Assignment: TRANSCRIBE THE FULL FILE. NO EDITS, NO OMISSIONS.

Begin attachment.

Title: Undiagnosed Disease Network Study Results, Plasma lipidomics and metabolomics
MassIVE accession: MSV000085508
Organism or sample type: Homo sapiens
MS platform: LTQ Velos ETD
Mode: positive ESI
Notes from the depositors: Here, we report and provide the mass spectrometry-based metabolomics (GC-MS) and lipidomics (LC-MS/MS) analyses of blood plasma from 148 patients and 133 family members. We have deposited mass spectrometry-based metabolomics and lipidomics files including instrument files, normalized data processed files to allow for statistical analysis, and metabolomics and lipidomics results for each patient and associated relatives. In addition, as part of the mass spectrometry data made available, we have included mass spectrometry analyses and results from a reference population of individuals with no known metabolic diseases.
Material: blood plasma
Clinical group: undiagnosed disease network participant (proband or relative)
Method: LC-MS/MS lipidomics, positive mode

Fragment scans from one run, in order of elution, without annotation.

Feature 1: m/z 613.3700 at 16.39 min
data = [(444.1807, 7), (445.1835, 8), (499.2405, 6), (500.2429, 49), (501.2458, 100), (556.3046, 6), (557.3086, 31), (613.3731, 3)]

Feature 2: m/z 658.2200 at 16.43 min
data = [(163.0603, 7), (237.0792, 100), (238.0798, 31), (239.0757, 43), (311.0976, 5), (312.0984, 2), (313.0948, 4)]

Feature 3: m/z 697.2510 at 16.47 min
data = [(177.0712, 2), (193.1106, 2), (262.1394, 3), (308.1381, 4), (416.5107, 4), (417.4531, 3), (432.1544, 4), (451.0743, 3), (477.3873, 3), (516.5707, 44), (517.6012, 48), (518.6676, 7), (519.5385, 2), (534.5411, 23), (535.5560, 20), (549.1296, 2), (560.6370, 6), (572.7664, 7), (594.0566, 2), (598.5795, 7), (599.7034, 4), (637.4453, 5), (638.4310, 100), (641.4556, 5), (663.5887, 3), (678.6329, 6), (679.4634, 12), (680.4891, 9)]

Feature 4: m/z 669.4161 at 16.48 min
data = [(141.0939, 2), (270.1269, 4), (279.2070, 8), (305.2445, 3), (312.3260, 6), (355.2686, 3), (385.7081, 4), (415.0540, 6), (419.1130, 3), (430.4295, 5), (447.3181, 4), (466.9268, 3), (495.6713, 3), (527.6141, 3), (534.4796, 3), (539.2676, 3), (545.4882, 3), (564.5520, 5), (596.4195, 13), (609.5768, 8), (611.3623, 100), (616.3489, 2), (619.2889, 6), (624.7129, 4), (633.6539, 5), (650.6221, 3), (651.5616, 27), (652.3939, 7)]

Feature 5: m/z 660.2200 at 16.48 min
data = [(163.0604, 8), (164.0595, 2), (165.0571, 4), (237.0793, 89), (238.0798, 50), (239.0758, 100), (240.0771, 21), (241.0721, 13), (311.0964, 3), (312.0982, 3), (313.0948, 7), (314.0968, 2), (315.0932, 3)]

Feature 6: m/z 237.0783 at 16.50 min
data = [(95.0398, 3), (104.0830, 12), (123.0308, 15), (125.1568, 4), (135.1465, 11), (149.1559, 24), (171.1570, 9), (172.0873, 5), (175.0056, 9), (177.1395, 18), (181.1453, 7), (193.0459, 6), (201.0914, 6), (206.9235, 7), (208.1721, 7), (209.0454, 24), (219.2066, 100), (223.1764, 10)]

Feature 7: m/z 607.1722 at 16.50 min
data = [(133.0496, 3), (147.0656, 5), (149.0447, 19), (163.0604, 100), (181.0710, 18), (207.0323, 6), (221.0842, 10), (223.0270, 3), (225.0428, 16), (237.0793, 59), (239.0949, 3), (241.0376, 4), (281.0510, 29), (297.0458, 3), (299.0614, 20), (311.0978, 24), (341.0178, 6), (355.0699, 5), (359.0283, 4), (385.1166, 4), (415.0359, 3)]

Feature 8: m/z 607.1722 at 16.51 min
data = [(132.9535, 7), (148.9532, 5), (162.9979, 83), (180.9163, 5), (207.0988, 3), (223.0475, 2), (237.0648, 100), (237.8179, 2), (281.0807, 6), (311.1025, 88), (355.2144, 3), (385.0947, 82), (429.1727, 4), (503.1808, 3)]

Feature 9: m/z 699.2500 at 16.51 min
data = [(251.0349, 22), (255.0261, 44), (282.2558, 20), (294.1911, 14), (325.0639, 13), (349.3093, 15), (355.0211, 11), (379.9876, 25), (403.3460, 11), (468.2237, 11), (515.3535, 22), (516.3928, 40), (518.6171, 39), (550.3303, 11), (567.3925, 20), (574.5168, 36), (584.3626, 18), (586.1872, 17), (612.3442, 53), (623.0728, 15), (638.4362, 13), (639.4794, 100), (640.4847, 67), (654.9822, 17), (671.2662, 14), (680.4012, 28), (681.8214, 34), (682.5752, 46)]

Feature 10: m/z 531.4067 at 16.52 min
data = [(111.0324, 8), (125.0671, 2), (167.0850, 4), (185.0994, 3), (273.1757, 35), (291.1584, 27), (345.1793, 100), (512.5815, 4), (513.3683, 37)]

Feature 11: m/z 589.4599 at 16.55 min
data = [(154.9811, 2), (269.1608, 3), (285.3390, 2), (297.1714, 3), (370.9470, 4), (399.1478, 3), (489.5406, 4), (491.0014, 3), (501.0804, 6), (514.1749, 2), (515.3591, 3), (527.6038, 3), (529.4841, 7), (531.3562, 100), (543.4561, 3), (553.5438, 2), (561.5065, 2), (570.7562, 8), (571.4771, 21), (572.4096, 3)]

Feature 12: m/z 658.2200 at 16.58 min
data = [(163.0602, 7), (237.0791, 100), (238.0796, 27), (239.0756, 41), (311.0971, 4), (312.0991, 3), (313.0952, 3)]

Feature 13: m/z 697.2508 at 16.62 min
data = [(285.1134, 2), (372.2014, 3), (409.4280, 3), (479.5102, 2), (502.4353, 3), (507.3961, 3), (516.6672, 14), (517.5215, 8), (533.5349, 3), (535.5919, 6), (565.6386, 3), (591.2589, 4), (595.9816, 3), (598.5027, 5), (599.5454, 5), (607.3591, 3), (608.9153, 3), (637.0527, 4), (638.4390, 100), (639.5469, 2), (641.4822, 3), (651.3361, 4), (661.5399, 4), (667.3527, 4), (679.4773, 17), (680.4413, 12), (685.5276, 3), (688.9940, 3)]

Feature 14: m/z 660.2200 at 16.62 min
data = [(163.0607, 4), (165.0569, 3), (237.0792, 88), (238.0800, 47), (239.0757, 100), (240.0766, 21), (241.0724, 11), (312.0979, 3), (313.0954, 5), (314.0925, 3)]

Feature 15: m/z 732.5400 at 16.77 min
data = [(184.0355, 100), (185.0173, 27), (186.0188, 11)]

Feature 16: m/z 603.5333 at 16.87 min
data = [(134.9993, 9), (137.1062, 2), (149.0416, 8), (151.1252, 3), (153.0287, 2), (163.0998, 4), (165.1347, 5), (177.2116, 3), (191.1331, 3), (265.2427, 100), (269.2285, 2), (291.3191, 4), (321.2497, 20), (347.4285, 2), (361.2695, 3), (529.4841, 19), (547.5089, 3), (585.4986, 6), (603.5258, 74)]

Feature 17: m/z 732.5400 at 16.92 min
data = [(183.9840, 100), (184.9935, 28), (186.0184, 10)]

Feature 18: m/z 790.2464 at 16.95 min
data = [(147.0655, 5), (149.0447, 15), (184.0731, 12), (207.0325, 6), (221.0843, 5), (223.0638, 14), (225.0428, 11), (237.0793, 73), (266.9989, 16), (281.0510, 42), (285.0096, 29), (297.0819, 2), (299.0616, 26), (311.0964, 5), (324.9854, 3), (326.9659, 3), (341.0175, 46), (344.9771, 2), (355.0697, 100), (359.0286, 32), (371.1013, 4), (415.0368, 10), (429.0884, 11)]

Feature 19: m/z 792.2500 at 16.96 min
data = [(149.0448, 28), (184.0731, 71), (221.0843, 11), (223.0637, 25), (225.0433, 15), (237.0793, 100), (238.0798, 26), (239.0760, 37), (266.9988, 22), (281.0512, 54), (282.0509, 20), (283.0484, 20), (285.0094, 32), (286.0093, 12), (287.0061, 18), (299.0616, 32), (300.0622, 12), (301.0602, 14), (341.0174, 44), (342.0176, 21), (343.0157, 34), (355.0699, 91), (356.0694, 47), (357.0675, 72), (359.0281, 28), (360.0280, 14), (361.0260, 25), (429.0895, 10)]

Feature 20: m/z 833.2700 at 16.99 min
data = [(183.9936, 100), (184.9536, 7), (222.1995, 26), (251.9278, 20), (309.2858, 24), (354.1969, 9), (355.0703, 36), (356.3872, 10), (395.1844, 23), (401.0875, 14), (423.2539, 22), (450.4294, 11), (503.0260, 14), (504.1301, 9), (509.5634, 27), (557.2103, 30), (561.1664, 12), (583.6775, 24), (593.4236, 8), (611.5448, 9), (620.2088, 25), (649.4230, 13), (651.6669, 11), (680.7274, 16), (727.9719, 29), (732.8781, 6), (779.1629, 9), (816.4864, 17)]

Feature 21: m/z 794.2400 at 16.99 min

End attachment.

Title: Undiagnosed Disease Network Study Results, Plasma lipidomics and metabolomics
MassIVE accession: MSV000085508
Organism or sample type: Homo sapiens
MS platform: LTQ Velos ETD
Mode: positive ESI
Notes from the depositors: Here, we report and provide the mass spectrometry-based metabolomics (GC-MS) and lipidomics (LC-MS/MS) analyses of blood plasma from 148 patients and 133 family members. We have deposited mass spectrometry-based metabolomics and lipidomics files including instrument files, normalized data processed files to allow for statistical analysis, and metabolomics and lipidomics results for each patient and associated relatives. In addition, as part of the mass spectrometry data made available, we have included mass spectrometry analyses and results from a reference population of individuals with no known metabolic diseases.
Material: blood plasma
Clinical group: undiagnosed disease network participant (proband or relative)
Method: LC-MS/MS lipidomics, positive mode

Fragment scans from one run, in order of elution, without annotation.

Feature 1: m/z 613.3700 at 16.39 min
data = [(444.1807, 7), (445.1835, 8), (499.2405, 6), (500.2429, 49), (501.2458, 100), (556.3046, 6), (557.3086, 31), (613.3731, 3)]

Feature 2: m/z 658.2200 at 16.43 min
data = [(163.0603, 7), (237.0792, 100), (238.0798, 31), (239.0757, 43), (311.0976, 5), (312.0984, 2), (313.0948, 4)]

Feature 3: m/z 697.2510 at 16.47 min
data = [(177.0712, 2), (193.1106, 2), (262.1394, 3), (308.1381, 4), (416.5107, 4), (417.4531, 3), (432.1544, 4), (451.0743, 3), (477.3873, 3), (516.5707, 44), (517.6012, 48), (518.6676, 7), (519.5385, 2), (534.5411, 23), (535.5560, 20), (549.1296, 2), (560.6370, 6), (572.7664, 7), (594.0566, 2), (598.5795, 7), (599.7034, 4), (637.4453, 5), (638.4310, 100), (641.4556, 5), (663.5887, 3), (678.6329, 6), (679.4634, 12), (680.4891, 9)]

Feature 4: m/z 669.4161 at 16.48 min
data = [(141.0939, 2), (270.1269, 4), (279.2070, 8), (305.2445, 3), (312.3260, 6), (355.2686, 3), (385.7081, 4), (415.0540, 6), (419.1130, 3), (430.4295, 5), (447.3181, 4), (466.9268, 3), (495.6713, 3), (527.6141, 3), (534.4796, 3), (539.2676, 3), (545.4882, 3), (564.5520, 5), (596.4195, 13), (609.5768, 8), (611.3623, 100), (616.3489, 2), (619.2889, 6), (624.7129, 4), (633.6539, 5), (650.6221, 3), (651.5616, 27), (652.3939, 7)]

Feature 5: m/z 660.2200 at 16.48 min
data = [(163.0604, 8), (164.0595, 2), (165.0571, 4), (237.0793, 89), (238.0798, 50), (239.0758, 100), (240.0771, 21), (241.0721, 13), (311.0964, 3), (312.0982, 3), (313.0948, 7), (314.0968, 2), (315.0932, 3)]

Feature 6: m/z 237.0783 at 16.50 min
data = [(95.0398, 3), (104.0830, 12), (123.0308, 15), (125.1568, 4), (135.1465, 11), (149.1559, 24), (171.1570, 9), (172.0873, 5), (175.0056, 9), (177.1395, 18), (181.1453, 7), (193.0459, 6), (201.0914, 6), (206.9235, 7), (208.1721, 7), (209.0454, 24), (219.2066, 100), (223.1764, 10)]

Feature 7: m/z 607.1722 at 16.50 min
data = [(133.0496, 3), (147.0656, 5), (149.0447, 19), (163.0604, 100), (181.0710, 18), (207.0323, 6), (221.0842, 10), (223.0270, 3), (225.0428, 16), (237.0793, 59), (239.0949, 3), (241.0376, 4), (281.0510, 29), (297.0458, 3), (299.0614, 20), (311.0978, 24), (341.0178, 6), (355.0699, 5), (359.0283, 4), (385.1166, 4), (415.0359, 3)]

Feature 8: m/z 607.1722 at 16.51 min
data = [(132.9535, 7), (148.9532, 5), (162.9979, 83), (180.9163, 5), (207.0988, 3), (223.0475, 2), (237.0648, 100), (237.8179, 2), (281.0807, 6), (311.1025, 88), (355.2144, 3), (385.0947, 82), (429.1727, 4), (503.1808, 3)]

Feature 9: m/z 699.2500 at 16.51 min
data = [(251.0349, 22), (255.0261, 44), (282.2558, 20), (294.1911, 14), (325.0639, 13), (349.3093, 15), (355.0211, 11), (379.9876, 25), (403.3460, 11), (468.2237, 11), (515.3535, 22), (516.3928, 40), (518.6171, 39), (550.3303, 11), (567.3925, 20), (574.5168, 36), (584.3626, 18), (586.1872, 17), (612.3442, 53), (623.0728, 15), (638.4362, 13), (639.4794, 100), (640.4847, 67), (654.9822, 17), (671.2662, 14), (680.4012, 28), (681.8214, 34), (682.5752, 46)]

Feature 10: m/z 531.4067 at 16.52 min
data = [(111.0324, 8), (125.0671, 2), (167.0850, 4), (185.0994, 3), (273.1757, 35), (291.1584, 27), (345.1793, 100), (512.5815, 4), (513.3683, 37)]

Feature 11: m/z 589.4599 at 16.55 min
data = [(154.9811, 2), (269.1608, 3), (285.3390, 2), (297.1714, 3), (370.9470, 4), (399.1478, 3), (489.5406, 4), (491.0014, 3), (501.0804, 6), (514.1749, 2), (515.3591, 3), (527.6038, 3), (529.4841, 7), (531.3562, 100), (543.4561, 3), (553.5438, 2), (561.5065, 2), (570.7562, 8), (571.4771, 21), (572.4096, 3)]

Feature 12: m/z 658.2200 at 16.58 min
data = [(163.0602, 7), (237.0791, 100), (238.0796, 27), (239.0756, 41), (311.0971, 4), (312.0991, 3), (313.0952, 3)]

Feature 13: m/z 697.2508 at 16.62 min
data = [(285.1134, 2), (372.2014, 3), (409.4280, 3), (479.5102, 2), (502.4353, 3), (507.3961, 3), (516.6672, 14), (517.5215, 8), (533.5349, 3), (535.5919, 6), (565.6386, 3), (591.2589, 4), (595.9816, 3), (598.5027, 5), (599.5454, 5), (607.3591, 3), (608.9153, 3), (637.0527, 4), (638.4390, 100), (639.5469, 2), (641.4822, 3), (651.3361, 4), (661.5399, 4), (667.3527, 4), (679.4773, 17), (680.4413, 12), (685.5276, 3), (688.9940, 3)]

Feature 14: m/z 660.2200 at 16.62 min
data = [(163.0607, 4), (165.0569, 3), (237.0792, 88), (238.0800, 47), (239.0757, 100), (240.0766, 21), (241.0724, 11), (312.0979, 3), (313.0954, 5), (314.0925, 3)]

Feature 15: m/z 732.5400 at 16.77 min
data = [(184.0355, 100), (185.0173, 27), (186.0188, 11)]

Feature 16: m/z 603.5333 at 16.87 min
data = [(134.9993, 9), (137.1062, 2), (149.0416, 8), (151.1252, 3), (153.0287, 2), (163.0998, 4), (165.1347, 5), (177.2116, 3), (191.1331, 3), (265.2427, 100), (269.2285, 2), (291.3191, 4), (321.2497, 20), (347.4285, 2), (361.2695, 3), (529.4841, 19), (547.5089, 3), (585.4986, 6), (603.5258, 74)]

Feature 17: m/z 732.5400 at 16.92 min
data = [(183.9840, 100), (184.9935, 28), (186.0184, 10)]

Feature 18: m/z 790.2464 at 16.95 min
data = [(147.0655, 5), (149.0447, 15), (184.0731, 12), (207.0325, 6), (221.0843, 5), (223.0638, 14), (225.0428, 11), (237.0793, 73), (266.9989, 16), (281.0510, 42), (285.0096, 29), (297.0819, 2), (299.0616, 26), (311.0964, 5), (324.9854, 3), (326.9659, 3), (341.0175, 46), (344.9771, 2), (355.0697, 100), (359.0286, 32), (371.1013, 4), (415.0368, 10), (429.0884, 11)]

Feature 19: m/z 792.2500 at 16.96 min
data = [(149.0448, 28), (184.0731, 71), (221.0843, 11), (223.0637, 25), (225.0433, 15), (237.0793, 100), (238.0798, 26), (239.0760, 37), (266.9988, 22), (281.0512, 54), (282.0509, 20), (283.0484, 20), (285.0094, 32), (286.0093, 12), (287.0061, 18), (299.0616, 32), (300.0622, 12), (301.0602, 14), (341.0174, 44), (342.0176, 21), (343.0157, 34), (355.0699, 91), (356.0694, 47), (357.0675, 72), (359.0281, 28), (360.0280, 14), (361.0260, 25), (429.0895, 10)]

Feature 20: m/z 833.2700 at 16.99 min
data = [(183.9936, 100), (184.9536, 7), (222.1995, 26), (251.9278, 20), (309.2858, 24), (354.1969, 9), (355.0703, 36), (356.3872, 10), (395.1844, 23), (401.0875, 14), (423.2539, 22), (450.4294, 11), (503.0260, 14), (504.1301, 9), (509.5634, 27), (557.2103, 30), (561.1664, 12), (583.6775, 24), (593.4236, 8), (611.5448, 9), (620.2088, 25), (649.4230, 13), (651.6669, 11), (680.7274, 16), (727.9719, 29), (732.8781, 6), (779.1629, 9), (816.4864, 17)]

Feature 21: m/z 794.2400 at 16.99 min